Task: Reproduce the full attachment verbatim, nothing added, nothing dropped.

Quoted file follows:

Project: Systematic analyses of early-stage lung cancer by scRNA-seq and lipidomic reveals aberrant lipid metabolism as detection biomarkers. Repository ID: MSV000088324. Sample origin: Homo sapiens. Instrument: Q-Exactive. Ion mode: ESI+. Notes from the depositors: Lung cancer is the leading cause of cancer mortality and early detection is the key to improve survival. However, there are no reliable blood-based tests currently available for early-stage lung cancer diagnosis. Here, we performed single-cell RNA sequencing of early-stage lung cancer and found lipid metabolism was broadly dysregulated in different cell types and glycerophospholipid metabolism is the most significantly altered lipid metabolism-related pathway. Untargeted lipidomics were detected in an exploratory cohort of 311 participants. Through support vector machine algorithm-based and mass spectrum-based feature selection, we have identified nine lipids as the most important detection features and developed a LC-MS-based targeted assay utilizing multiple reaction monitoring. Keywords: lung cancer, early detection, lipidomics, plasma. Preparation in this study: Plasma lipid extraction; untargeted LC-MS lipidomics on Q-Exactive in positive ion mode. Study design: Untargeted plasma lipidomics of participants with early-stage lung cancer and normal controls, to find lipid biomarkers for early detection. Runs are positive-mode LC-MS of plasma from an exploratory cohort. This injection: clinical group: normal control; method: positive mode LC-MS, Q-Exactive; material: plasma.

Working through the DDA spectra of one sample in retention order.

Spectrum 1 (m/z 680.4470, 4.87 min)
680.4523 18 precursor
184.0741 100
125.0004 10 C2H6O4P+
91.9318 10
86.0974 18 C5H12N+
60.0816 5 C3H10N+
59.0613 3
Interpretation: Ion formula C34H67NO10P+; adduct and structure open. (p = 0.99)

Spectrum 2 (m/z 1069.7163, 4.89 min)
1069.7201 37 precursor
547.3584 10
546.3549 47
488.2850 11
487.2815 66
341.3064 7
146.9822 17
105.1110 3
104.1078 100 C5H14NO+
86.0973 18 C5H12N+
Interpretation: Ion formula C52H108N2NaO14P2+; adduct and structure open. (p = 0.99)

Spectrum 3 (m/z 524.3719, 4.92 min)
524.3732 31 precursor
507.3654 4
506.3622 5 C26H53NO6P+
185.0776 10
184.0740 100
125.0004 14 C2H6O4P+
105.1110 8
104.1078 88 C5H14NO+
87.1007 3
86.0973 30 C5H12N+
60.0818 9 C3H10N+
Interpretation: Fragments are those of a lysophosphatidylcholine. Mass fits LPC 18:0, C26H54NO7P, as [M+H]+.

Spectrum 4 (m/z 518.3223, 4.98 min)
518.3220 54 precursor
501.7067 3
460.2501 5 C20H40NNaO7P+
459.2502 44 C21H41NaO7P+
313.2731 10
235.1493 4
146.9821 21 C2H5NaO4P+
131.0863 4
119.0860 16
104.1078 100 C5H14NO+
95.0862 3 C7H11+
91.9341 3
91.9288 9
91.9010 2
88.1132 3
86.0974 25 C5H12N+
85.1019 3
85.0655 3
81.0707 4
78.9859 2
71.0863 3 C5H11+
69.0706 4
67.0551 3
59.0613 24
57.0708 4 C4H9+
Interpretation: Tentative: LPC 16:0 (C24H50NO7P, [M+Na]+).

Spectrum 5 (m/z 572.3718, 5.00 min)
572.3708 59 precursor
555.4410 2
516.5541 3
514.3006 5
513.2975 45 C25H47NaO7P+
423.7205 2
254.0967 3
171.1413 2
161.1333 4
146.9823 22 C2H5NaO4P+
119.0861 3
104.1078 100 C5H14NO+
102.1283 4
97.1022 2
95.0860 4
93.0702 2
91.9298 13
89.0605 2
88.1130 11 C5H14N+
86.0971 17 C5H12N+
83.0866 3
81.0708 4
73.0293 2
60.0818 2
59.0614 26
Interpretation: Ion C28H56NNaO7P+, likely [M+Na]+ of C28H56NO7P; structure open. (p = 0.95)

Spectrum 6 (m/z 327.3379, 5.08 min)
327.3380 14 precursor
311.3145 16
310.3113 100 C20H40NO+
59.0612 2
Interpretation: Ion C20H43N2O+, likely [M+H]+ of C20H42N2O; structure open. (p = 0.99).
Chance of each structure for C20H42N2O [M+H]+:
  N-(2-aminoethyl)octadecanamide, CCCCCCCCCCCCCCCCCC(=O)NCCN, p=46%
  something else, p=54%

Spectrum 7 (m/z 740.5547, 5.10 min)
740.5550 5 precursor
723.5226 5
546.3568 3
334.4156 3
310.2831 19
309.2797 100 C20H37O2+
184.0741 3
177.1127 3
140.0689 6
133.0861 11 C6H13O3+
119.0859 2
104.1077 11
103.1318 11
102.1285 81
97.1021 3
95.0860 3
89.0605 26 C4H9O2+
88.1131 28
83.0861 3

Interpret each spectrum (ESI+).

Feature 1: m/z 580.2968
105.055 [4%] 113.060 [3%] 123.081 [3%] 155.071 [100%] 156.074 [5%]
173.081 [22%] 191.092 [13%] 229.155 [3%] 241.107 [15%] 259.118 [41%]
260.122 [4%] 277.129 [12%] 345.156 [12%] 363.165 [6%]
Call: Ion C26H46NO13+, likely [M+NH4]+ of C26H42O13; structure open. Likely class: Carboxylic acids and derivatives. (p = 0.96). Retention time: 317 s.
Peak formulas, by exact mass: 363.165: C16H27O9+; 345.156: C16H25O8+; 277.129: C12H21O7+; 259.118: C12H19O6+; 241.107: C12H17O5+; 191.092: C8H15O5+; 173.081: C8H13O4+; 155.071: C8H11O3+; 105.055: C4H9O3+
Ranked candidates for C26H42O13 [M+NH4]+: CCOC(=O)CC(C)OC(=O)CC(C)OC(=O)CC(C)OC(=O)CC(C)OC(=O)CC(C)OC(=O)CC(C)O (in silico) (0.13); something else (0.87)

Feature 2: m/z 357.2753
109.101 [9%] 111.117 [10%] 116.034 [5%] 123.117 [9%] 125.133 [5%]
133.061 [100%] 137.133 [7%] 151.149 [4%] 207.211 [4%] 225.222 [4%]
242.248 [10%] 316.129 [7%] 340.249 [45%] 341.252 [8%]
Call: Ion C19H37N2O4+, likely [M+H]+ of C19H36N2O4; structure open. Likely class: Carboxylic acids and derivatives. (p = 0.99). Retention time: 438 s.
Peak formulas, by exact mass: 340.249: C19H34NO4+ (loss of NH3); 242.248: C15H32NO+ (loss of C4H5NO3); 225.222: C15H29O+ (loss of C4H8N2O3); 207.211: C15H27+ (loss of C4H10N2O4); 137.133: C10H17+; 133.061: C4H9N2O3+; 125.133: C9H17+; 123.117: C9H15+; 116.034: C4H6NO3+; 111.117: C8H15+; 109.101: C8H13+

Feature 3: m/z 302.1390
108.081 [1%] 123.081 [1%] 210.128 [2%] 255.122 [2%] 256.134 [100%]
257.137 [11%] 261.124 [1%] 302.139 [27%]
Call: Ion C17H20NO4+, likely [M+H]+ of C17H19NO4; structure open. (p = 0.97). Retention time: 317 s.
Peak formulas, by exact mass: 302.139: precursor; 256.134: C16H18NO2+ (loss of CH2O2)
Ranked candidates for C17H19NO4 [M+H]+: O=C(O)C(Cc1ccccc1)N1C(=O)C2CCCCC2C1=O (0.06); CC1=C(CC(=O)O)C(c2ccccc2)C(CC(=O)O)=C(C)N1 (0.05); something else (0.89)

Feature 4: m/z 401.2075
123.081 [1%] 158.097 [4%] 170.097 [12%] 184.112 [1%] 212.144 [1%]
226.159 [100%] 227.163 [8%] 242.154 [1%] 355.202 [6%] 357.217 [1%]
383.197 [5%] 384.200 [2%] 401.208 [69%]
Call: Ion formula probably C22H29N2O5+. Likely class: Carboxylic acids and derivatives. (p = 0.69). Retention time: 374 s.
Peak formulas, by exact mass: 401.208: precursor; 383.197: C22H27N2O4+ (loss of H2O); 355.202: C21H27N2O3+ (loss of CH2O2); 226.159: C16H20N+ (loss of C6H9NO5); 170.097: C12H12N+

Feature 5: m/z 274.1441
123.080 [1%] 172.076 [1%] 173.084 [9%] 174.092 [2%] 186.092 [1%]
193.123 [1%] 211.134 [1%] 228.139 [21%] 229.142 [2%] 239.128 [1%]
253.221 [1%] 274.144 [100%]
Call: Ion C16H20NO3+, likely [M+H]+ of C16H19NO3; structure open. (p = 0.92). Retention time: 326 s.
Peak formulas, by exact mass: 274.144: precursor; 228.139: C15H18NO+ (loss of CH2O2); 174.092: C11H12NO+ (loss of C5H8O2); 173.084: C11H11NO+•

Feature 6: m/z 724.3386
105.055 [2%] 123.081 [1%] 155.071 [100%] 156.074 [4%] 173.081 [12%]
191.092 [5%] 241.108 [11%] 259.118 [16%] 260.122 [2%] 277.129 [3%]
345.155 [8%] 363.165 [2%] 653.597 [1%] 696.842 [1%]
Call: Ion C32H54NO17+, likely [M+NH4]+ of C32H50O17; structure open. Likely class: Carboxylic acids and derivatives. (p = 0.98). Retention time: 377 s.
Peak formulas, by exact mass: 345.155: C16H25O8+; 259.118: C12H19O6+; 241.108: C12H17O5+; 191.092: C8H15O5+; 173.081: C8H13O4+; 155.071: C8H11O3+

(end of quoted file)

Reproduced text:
Project: Systematic analyses of early-stage lung cancer by scRNA-seq and lipidomic reveals aberrant lipid metabolism as detection biomarkers. Repository ID: MSV000088324. Sample origin: Homo sapiens. Instrument: Q-Exactive. Ion mode: ESI+. Notes from the depositors: Lung cancer is the leading cause of cancer mortality and early detection is the key to improve survival. However, there are no reliable blood-based tests currently available for early-stage lung cancer diagnosis. Here, we performed single-cell RNA sequencing of early-stage lung cancer and found lipid metabolism was broadly dysregulated in different cell types and glycerophospholipid metabolism is the most significantly altered lipid metabolism-related pathway. Untargeted lipidomics were detected in an exploratory cohort of 311 participants. Through support vector machine algorithm-based and mass spectrum-based feature selection, we have identified nine lipids as the most important detection features and developed a LC-MS-based targeted assay utilizing multiple reaction monitoring. Keywords: lung cancer, early detection, lipidomics, plasma. Preparation in this study: Plasma lipid extraction; untargeted LC-MS lipidomics on Q-Exactive in positive ion mode. Study design: Untargeted plasma lipidomics of participants with early-stage lung cancer and normal controls, to find lipid biomarkers for early detection. Runs are positive-mode LC-MS of plasma from an exploratory cohort. This injection: clinical group: normal control; method: positive mode LC-MS, Q-Exactive; material: plasma.

Working through the DDA spectra of one sample in retention order.

Spectrum 1 (m/z 680.4470, 4.87 min)
680.4523 18 precursor
184.0741 100
125.0004 10 C2H6O4P+
91.9318 10
86.0974 18 C5H12N+
60.0816 5 C3H10N+
59.0613 3
Interpretation: Ion formula C34H67NO10P+; adduct and structure open. (p = 0.99)

Spectrum 2 (m/z 1069.7163, 4.89 min)
1069.7201 37 precursor
547.3584 10
546.3549 47
488.2850 11
487.2815 66
341.3064 7
146.9822 17
105.1110 3
104.1078 100 C5H14NO+
86.0973 18 C5H12N+
Interpretation: Ion formula C52H108N2NaO14P2+; adduct and structure open. (p = 0.99)

Spectrum 3 (m/z 524.3719, 4.92 min)
524.3732 31 precursor
507.3654 4
506.3622 5 C26H53NO6P+
185.0776 10
184.0740 100
125.0004 14 C2H6O4P+
105.1110 8
104.1078 88 C5H14NO+
87.1007 3
86.0973 30 C5H12N+
60.0818 9 C3H10N+
Interpretation: Fragments are those of a lysophosphatidylcholine. Mass fits LPC 18:0, C26H54NO7P, as [M+H]+.

Spectrum 4 (m/z 518.3223, 4.98 min)
518.3220 54 precursor
501.7067 3
460.2501 5 C20H40NNaO7P+
459.2502 44 C21H41NaO7P+
313.2731 10
235.1493 4
146.9821 21 C2H5NaO4P+
131.0863 4
119.0860 16
104.1078 100 C5H14NO+
95.0862 3 C7H11+
91.9341 3
91.9288 9
91.9010 2
88.1132 3
86.0974 25 C5H12N+
85.1019 3
85.0655 3
81.0707 4
78.9859 2
71.0863 3 C5H11+
69.0706 4
67.0551 3
59.0613 24
57.0708 4 C4H9+
Interpretation: Tentative: LPC 16:0 (C24H50NO7P, [M+Na]+).

Spectrum 5 (m/z 572.3718, 5.00 min)
572.3708 59 precursor
555.4410 2
516.5541 3
514.3006 5
513.2975 45 C25H47NaO7P+
423.7205 2
254.0967 3
171.1413 2
161.1333 4
146.9823 22 C2H5NaO4P+
119.0861 3
104.1078 100 C5H14NO+
102.1283 4
97.1022 2
95.0860 4
93.0702 2
91.9298 13
89.0605 2
88.1130 11 C5H14N+
86.0971 17 C5H12N+
83.0866 3
81.0708 4
73.0293 2
60.0818 2
59.0614 26
Interpretation: Ion C28H56NNaO7P+, likely [M+Na]+ of C28H56NO7P; structure open. (p = 0.95)

Spectrum 6 (m/z 327.3379, 5.08 min)
327.3380 14 precursor
311.3145 16
310.3113 100 C20H40NO+
59.0612 2
Interpretation: Ion C20H43N2O+, likely [M+H]+ of C20H42N2O; structure open. (p = 0.99).
Chance of each structure for C20H42N2O [M+H]+:
  N-(2-aminoethyl)octadecanamide, CCCCCCCCCCCCCCCCCC(=O)NCCN, p=46%
  something else, p=54%

Spectrum 7 (m/z 740.5547, 5.10 min)
740.5550 5 precursor
723.5226 5
546.3568 3
334.4156 3
310.2831 19
309.2797 100 C20H37O2+
184.0741 3
177.1127 3
140.0689 6
133.0861 11 C6H13O3+
119.0859 2
104.1077 11
103.1318 11
102.1285 81
97.1021 3
95.0860 3
89.0605 26 C4H9O2+
88.1131 28
83.0861 3

Interpret each spectrum (ESI+).

Feature 1: m/z 580.2968
105.055 [4%] 113.060 [3%] 123.081 [3%] 155.071 [100%] 156.074 [5%]
173.081 [22%] 191.092 [13%] 229.155 [3%] 241.107 [15%] 259.118 [41%]
260.122 [4%] 277.129 [12%] 345.156 [12%] 363.165 [6%]
Call: Ion C26H46NO13+, likely [M+NH4]+ of C26H42O13; structure open. Likely class: Carboxylic acids and derivatives. (p = 0.96). Retention time: 317 s.
Peak formulas, by exact mass: 363.165: C16H27O9+; 345.156: C16H25O8+; 277.129: C12H21O7+; 259.118: C12H19O6+; 241.107: C12H17O5+; 191.092: C8H15O5+; 173.081: C8H13O4+; 155.071: C8H11O3+; 105.055: C4H9O3+
Ranked candidates for C26H42O13 [M+NH4]+: CCOC(=O)CC(C)OC(=O)CC(C)OC(=O)CC(C)OC(=O)CC(C)OC(=O)CC(C)OC(=O)CC(C)O (in silico) (0.13); something else (0.87)

Feature 2: m/z 357.2753
109.101 [9%] 111.117 [10%] 116.034 [5%] 123.117 [9%] 125.133 [5%]
133.061 [100%] 137.133 [7%] 151.149 [4%] 207.211 [4%] 225.222 [4%]
242.248 [10%] 316.129 [7%] 340.249 [45%] 341.252 [8%]
Call: Ion C19H37N2O4+, likely [M+H]+ of C19H36N2O4; structure open. Likely class: Carboxylic acids and derivatives. (p = 0.99). Retention time: 438 s.
Peak formulas, by exact mass: 340.249: C19H34NO4+ (loss of NH3); 242.248: C15H32NO+ (loss of C4H5NO3); 225.222: C15H29O+ (loss of C4H8N2O3); 207.211: C15H27+ (loss of C4H10N2O4); 137.133: C10H17+; 133.061: C4H9N2O3+; 125.133: C9H17+; 123.117: C9H15+; 116.034: C4H6NO3+; 111.117: C8H15+; 109.101: C8H13+

Feature 3: m/z 302.1390
108.081 [1%] 123.081 [1%] 210.128 [2%] 255.122 [2%] 256.134 [100%]
257.137 [11%] 261.124 [1%] 302.139 [27%]
Call: Ion C17H20NO4+, likely [M+H]+ of C17H19NO4; structure open. (p = 0.97). Retention time: 317 s.
Peak formulas, by exact mass: 302.139: precursor; 256.134: C16H18NO2+ (loss of CH2O2)
Ranked candidates for C17H19NO4 [M+H]+: O=C(O)C(Cc1ccccc1)N1C(=O)C2CCCCC2C1=O (0.06); CC1=C(CC(=O)O)C(c2ccccc2)C(CC(=O)O)=C(C)N1 (0.05); something else (0.89)

Feature 4: m/z 401.2075
123.081 [1%] 158.097 [4%] 170.097 [12%] 184.112 [1%] 212.144 [1%]
226.159 [100%] 227.163 [8%] 242.154 [1%] 355.202 [6%] 357.217 [1%]
383.197 [5%] 384.200 [2%] 401.208 [69%]
Call: Ion formula probably C22H29N2O5+. Likely class: Carboxylic acids and derivatives. (p = 0.69). Retention time: 374 s.
Peak formulas, by exact mass: 401.208: precursor; 383.197: C22H27N2O4+ (loss of H2O); 355.202: C21H27N2O3+ (loss of CH2O2); 226.159: C16H20N+ (loss of C6H9NO5); 170.097: C12H12N+

Feature 5: m/z 274.1441
123.080 [1%] 172.076 [1%] 173.084 [9%] 174.092 [2%] 186.092 [1%]
193.123 [1%] 211.134 [1%] 228.139 [21%] 229.142 [2%] 239.128 [1%]
253.221 [1%] 274.144 [100%]
Call: Ion C16H20NO3+, likely [M+H]+ of C16H19NO3; structure open. (p = 0.92). Retention time: 326 s.
Peak formulas, by exact mass: 274.144: precursor; 228.139: C15H18NO+ (loss of CH2O2); 174.092: C11H12NO+ (loss of C5H8O2); 173.084: C11H11NO+•

Feature 6: m/z 724.3386
105.055 [2%] 123.081 [1%] 155.071 [100%] 156.074 [4%] 173.081 [12%]
191.092 [5%] 241.108 [11%] 259.118 [16%] 260.122 [2%] 277.129 [3%]
345.155 [8%] 363.165 [2%] 653.597 [1%] 696.842 [1%]
Call: Ion C32H54NO17+, likely [M+NH4]+ of C32H50O17; structure open. Likely class: Carboxylic acids and derivatives. (p = 0.98). Retention time: 377 s.
Peak formulas, by exact mass: 345.155: C16H25O8+; 259.118: C12H19O6+; 241.108: C12H17O5+; 191.092: C8H15O5+; 173.081: C8H13O4+; 155.071: C8H11O3+